Home News and Features Vermont College of Fine Arts announces ‘affiliation agreement’ with CalArts

Vermont College of Fine Arts announces ‘affiliation agreement’ with CalArts

0
The Vermont College of Fine Arts. Photo by John Lazenby.
The move makes the California Institute of the Arts VCFA’s “parent,” according to a letter from school leaders. But the Vermont college expects to maintain its own board, president and Montpelier offices. 

By Ethan Weinstein

Vermont College of Fine Arts announced Tuesday that it has reached an “affiliation agreement” with the California Institute of the Arts that would make the Santa Clarita-based private college VCFA’s “parent.”

The Vermont arts school will retain its own board, president, faculty, “academic independence” and administrative offices in Montpelier, according to a letter signed by Mike Goldstein, chair of VCFA’s board of trustees; Andrew Ramsammy, interim president; Mary-Kim Arnold, dean of faculty and academic affairs; and Katie Rasmussen, dean of students.

Pending approval by each school’s accreditation organizations and boards of trustees, the change will be finalized in July, according to a press release. 

The move is the latest VCFA effort to stay viable in a climate cruel to many small colleges nationwide. The college had already shifted away from hosting students on its former Montpelier campus, working to sell and lease its land, with enrollment declining from about 340 in 2022 to roughly 215 now, according to Ramsammy. 

Declining enrollment has contributed to the gradual demise of several of Vermont’s small colleges in recent years. Both Green Mountain College, in Poultney, and Southern Vermont College, in Bennington, shuttered in 2019. And earlier this year, Goddard College announced it would move to virtual-only programming, at least temporarily.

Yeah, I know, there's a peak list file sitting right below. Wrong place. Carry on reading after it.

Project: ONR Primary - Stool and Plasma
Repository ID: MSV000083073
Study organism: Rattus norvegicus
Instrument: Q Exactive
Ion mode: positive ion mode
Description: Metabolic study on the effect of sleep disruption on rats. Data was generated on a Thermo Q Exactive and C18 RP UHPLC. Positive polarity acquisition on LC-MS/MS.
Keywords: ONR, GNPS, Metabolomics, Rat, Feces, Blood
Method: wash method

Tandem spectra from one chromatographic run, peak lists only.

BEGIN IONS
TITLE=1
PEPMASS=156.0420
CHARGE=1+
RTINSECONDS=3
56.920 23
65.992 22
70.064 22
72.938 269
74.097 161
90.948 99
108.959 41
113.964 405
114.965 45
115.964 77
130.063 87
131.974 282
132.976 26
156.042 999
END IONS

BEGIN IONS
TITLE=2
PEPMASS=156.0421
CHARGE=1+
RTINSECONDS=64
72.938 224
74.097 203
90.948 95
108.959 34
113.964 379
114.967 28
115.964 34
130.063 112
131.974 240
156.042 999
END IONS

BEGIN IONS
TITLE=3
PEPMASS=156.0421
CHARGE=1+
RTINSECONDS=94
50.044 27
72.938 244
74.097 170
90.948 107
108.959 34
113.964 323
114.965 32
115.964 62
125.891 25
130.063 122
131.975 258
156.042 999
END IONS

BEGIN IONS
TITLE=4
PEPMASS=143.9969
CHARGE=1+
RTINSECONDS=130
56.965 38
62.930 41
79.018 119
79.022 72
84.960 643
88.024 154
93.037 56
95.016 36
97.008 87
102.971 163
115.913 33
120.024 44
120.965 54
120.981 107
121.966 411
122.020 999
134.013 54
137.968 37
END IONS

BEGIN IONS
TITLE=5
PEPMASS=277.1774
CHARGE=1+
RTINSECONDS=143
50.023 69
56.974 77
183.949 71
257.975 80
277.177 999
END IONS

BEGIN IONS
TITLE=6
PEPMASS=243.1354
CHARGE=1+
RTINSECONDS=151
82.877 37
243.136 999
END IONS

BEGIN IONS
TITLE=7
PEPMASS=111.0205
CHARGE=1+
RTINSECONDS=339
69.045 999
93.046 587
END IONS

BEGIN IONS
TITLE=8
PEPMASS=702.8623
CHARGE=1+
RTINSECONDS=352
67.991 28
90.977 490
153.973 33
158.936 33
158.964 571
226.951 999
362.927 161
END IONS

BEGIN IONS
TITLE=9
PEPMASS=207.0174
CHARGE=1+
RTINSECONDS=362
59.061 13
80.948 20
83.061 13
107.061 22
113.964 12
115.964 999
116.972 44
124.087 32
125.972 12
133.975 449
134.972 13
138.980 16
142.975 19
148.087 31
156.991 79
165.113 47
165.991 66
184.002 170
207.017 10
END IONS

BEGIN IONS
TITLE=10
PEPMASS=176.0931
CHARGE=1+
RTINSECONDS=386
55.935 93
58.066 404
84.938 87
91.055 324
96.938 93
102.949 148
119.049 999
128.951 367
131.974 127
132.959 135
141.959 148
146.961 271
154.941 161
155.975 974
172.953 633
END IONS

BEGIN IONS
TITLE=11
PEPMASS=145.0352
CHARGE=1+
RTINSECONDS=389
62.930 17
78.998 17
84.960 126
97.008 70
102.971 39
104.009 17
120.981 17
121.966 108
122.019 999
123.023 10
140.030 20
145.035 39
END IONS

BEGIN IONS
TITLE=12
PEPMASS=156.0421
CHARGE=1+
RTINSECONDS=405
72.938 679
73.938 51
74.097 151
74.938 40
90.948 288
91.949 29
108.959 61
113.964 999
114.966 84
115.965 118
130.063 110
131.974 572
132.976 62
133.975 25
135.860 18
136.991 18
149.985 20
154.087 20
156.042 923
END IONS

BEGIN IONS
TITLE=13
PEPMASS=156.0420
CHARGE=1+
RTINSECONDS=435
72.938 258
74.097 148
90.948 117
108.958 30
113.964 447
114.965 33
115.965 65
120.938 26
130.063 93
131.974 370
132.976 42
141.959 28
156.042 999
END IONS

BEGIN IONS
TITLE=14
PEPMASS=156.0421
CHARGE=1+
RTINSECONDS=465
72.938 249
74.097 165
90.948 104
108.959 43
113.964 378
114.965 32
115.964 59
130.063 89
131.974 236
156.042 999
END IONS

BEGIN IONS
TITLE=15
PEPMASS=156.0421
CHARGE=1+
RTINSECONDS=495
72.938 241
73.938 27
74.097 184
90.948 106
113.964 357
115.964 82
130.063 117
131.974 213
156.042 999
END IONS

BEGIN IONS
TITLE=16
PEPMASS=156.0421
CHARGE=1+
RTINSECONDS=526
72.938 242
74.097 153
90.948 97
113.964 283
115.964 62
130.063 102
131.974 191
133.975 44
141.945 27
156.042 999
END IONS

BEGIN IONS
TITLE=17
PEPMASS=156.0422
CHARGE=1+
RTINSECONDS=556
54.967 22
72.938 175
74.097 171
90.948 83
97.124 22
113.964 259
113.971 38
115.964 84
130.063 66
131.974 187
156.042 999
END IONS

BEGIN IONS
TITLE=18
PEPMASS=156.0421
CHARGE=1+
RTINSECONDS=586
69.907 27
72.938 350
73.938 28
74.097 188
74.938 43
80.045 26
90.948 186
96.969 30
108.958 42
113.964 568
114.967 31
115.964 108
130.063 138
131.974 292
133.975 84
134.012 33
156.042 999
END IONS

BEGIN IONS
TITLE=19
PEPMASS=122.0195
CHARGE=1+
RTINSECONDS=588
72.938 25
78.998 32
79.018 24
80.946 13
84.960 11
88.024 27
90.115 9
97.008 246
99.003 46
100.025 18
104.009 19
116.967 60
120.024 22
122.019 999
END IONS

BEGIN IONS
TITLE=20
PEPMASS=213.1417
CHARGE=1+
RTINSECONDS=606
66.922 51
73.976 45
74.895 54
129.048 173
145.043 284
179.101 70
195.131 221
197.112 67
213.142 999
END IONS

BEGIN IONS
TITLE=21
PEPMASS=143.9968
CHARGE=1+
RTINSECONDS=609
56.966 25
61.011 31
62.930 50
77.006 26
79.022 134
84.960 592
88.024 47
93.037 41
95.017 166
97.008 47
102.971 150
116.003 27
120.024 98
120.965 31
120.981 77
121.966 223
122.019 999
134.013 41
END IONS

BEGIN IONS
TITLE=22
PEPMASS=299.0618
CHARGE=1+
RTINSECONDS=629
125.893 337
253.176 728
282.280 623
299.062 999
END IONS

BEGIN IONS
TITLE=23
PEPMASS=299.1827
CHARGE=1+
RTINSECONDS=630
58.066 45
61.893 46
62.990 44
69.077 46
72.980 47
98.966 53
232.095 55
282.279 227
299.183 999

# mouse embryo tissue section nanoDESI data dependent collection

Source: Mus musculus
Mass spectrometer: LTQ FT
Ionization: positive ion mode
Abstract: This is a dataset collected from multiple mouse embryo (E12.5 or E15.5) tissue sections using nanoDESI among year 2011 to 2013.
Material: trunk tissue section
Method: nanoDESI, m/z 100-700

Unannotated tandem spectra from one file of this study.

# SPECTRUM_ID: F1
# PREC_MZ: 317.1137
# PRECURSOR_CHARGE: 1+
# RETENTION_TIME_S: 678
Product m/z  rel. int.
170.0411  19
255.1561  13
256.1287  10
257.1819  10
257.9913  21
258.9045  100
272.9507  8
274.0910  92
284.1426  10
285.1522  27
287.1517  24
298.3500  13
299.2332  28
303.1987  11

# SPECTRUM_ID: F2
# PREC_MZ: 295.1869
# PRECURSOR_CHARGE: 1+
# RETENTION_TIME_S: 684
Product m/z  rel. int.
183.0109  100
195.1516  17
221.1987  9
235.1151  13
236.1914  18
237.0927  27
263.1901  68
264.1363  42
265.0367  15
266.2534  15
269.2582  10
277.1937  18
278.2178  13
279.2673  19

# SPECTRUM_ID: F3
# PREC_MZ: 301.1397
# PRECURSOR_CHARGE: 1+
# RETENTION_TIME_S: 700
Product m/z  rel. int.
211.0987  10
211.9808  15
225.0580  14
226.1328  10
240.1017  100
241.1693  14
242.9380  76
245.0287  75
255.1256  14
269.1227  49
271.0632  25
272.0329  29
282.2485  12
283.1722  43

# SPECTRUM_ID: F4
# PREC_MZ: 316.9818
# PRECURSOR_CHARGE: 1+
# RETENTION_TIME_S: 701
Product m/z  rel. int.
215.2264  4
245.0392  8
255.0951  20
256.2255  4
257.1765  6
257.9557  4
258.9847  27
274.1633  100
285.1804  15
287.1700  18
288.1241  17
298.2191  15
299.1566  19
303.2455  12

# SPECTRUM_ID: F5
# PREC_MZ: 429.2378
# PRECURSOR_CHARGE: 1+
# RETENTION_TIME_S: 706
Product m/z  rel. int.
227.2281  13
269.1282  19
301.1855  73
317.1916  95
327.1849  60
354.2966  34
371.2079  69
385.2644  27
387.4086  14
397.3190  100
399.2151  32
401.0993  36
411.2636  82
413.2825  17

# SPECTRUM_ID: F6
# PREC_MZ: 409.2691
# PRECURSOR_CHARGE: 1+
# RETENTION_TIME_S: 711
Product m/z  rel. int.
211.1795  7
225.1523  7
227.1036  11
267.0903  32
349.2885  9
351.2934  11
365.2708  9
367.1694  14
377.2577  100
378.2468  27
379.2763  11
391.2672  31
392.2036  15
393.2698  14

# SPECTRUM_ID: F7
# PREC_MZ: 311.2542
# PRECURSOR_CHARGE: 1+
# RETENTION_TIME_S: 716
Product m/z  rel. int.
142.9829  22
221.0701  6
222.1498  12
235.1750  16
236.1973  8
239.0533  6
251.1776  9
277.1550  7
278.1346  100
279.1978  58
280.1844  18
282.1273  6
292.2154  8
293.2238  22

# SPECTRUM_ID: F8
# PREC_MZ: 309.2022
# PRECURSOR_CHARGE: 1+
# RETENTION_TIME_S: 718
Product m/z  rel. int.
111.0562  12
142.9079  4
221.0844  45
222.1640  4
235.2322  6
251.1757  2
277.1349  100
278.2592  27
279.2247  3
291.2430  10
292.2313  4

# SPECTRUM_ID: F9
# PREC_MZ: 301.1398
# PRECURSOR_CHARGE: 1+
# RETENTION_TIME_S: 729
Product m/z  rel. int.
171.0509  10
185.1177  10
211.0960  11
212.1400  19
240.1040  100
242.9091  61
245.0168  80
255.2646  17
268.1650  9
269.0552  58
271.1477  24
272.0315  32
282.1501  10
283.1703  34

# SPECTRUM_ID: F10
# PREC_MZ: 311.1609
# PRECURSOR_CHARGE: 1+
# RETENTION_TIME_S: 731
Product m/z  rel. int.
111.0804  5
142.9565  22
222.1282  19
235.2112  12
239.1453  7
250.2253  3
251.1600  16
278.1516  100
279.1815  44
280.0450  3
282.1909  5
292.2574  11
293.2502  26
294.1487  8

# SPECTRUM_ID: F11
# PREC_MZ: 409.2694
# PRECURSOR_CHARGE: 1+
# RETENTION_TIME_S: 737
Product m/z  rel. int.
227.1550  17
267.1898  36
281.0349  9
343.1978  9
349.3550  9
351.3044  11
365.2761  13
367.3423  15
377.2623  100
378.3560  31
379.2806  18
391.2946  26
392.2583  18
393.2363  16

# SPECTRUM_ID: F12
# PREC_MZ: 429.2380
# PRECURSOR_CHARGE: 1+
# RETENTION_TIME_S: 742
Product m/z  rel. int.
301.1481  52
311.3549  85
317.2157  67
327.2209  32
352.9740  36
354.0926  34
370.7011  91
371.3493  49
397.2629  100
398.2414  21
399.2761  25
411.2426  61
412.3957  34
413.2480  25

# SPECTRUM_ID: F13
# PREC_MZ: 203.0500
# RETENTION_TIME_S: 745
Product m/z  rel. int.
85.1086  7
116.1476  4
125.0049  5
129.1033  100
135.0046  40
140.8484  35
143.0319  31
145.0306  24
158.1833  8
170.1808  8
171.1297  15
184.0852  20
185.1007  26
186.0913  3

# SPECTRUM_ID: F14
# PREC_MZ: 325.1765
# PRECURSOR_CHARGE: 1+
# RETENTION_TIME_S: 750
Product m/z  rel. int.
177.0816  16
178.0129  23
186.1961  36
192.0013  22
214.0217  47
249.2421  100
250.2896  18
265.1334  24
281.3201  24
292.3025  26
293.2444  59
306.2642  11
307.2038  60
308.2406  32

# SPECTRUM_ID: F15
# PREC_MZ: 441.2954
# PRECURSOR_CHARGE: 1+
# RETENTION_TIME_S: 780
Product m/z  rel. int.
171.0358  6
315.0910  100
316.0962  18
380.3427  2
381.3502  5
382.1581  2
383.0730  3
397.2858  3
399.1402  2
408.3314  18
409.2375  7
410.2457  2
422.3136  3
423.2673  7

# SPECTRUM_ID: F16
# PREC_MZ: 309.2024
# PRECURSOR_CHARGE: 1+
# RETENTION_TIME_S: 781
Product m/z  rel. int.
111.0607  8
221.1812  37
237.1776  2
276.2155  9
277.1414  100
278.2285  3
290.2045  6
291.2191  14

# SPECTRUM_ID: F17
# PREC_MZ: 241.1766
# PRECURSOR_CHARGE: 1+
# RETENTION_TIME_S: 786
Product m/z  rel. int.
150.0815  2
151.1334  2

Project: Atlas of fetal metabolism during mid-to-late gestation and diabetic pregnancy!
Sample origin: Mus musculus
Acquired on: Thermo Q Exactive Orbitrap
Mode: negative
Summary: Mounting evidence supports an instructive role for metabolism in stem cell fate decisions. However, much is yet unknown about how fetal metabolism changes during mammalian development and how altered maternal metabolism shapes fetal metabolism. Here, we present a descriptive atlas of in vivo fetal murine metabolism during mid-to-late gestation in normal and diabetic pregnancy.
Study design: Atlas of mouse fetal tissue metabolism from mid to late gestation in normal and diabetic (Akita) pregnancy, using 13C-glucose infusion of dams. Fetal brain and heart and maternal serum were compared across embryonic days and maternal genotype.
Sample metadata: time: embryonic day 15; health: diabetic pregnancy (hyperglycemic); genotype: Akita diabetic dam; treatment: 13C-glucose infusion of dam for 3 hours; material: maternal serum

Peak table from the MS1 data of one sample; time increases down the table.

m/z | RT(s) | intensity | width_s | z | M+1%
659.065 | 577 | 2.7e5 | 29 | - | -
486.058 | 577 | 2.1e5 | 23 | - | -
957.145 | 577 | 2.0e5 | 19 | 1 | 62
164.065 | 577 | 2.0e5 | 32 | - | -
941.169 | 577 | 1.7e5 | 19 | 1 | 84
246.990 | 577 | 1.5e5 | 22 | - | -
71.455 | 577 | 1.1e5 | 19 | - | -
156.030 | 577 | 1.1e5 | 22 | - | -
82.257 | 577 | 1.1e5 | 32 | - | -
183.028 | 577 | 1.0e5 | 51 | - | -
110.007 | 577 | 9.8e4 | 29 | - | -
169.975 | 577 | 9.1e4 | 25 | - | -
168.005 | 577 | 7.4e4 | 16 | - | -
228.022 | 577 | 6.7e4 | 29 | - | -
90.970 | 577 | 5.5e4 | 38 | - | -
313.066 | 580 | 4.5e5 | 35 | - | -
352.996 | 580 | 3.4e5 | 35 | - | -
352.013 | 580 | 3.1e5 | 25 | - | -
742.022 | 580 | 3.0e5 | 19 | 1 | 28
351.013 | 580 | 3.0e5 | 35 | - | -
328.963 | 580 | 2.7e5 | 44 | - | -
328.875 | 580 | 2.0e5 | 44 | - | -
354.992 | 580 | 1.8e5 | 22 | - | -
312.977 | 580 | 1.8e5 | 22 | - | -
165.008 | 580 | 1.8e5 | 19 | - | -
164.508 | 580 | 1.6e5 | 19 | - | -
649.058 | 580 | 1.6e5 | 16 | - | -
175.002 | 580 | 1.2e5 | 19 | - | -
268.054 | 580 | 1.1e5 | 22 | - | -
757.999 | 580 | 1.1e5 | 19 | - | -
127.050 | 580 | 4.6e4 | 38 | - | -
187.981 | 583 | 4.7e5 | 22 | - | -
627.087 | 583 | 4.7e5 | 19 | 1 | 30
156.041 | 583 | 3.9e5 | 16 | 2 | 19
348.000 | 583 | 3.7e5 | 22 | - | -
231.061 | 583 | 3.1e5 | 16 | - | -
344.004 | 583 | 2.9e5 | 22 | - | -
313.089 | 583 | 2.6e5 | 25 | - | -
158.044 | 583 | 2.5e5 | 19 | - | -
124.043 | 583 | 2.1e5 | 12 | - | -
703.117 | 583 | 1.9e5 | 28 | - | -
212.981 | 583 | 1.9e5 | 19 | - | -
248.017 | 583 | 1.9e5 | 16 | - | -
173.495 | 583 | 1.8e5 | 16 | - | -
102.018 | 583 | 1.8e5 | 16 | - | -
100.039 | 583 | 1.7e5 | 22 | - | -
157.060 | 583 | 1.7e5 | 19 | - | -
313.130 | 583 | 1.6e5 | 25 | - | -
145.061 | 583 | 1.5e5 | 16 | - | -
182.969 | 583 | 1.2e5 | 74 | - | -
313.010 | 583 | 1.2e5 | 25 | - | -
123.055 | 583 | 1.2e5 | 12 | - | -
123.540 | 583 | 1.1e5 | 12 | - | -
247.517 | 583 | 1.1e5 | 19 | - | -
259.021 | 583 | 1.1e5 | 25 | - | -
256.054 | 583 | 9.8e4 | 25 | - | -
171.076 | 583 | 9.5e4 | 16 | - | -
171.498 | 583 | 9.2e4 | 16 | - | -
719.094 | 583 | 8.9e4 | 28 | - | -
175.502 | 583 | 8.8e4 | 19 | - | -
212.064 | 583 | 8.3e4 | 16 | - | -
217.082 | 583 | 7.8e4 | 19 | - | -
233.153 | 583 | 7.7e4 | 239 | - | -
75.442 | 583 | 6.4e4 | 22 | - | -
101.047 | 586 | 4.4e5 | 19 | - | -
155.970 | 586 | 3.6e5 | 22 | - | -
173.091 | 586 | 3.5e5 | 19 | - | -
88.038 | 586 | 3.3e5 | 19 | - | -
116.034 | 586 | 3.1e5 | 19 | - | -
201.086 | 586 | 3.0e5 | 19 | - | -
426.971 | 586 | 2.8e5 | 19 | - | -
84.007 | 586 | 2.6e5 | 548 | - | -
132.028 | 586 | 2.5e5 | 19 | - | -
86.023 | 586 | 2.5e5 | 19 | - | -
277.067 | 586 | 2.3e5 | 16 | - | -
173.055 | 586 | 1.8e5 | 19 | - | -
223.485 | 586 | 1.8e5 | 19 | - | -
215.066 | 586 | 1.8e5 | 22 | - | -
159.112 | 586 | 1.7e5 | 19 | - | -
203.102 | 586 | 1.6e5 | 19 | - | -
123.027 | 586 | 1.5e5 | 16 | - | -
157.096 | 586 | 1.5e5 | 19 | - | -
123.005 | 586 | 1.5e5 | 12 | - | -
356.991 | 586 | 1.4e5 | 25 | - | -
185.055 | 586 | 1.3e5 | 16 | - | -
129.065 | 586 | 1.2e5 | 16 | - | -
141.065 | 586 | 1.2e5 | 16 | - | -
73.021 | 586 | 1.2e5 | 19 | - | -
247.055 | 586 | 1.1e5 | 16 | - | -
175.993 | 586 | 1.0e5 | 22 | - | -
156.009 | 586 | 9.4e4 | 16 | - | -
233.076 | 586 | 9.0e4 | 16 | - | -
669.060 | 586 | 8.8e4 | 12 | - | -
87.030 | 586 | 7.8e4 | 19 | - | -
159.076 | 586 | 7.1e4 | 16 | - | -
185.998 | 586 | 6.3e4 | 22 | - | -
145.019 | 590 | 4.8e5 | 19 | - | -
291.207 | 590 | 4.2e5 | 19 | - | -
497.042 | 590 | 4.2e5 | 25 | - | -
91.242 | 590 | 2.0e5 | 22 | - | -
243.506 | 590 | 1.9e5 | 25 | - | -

VCFA shifted its residential programming to Colorado College and plans to have its first residency at the California Institute of the Arts, also known as CalArts, in January 2025, according to the letter from school leaders. The pivot away from Montpelier-based programming has drawn sharp rebuke from alumni.

In an interview, Ramsammy said that VCFA would remain a nonprofit corporation in Vermont and will maintain its accreditation while becoming an “affiliate of CalArts.” The college’s board of trustees, he said, would be reconstituted with a split of membership between CalArts picks and VCFA appointees. 

The Vermont arts college’s community message lays out the financial headwinds facing the small graduate school, contrasting its experience to the “financially strong” CalArts.

The Los Angeles-area school, which was founded in 1961, enrolled 1,440 undergraduate and graduate students in the fall of 2022, according to its website. 

VCFA’s leaders wrote that the California school “offers an excellent, fully equipped campus and a faculty that stands eye-to-eye with ours,” and that CalArts expected to “learn from our expertise in low-residency graduate arts education designed for non-traditional learners.”

Financial aid and school costs “will not be affected,” according to the campus message, and students will still receive a VCFA degree.

“We will benefit from the use of CalArts’ excellent campus and facilities, and the expanded administrative and student services support that only a larger institution can provide,” the school leaders said.  

CalArts President Ravi S. Rajan said in a statement he was “delighted” about the affiliation, which is expected to “broaden the range of academic opportunities and creative collaborations available to artists.”

“Together, we are expanding the arts ecosystem and supporting intergenerational learning that keeps artists at the center of all that we do,” he said.

UNDERWRITING SUPPORT PROVIDED BY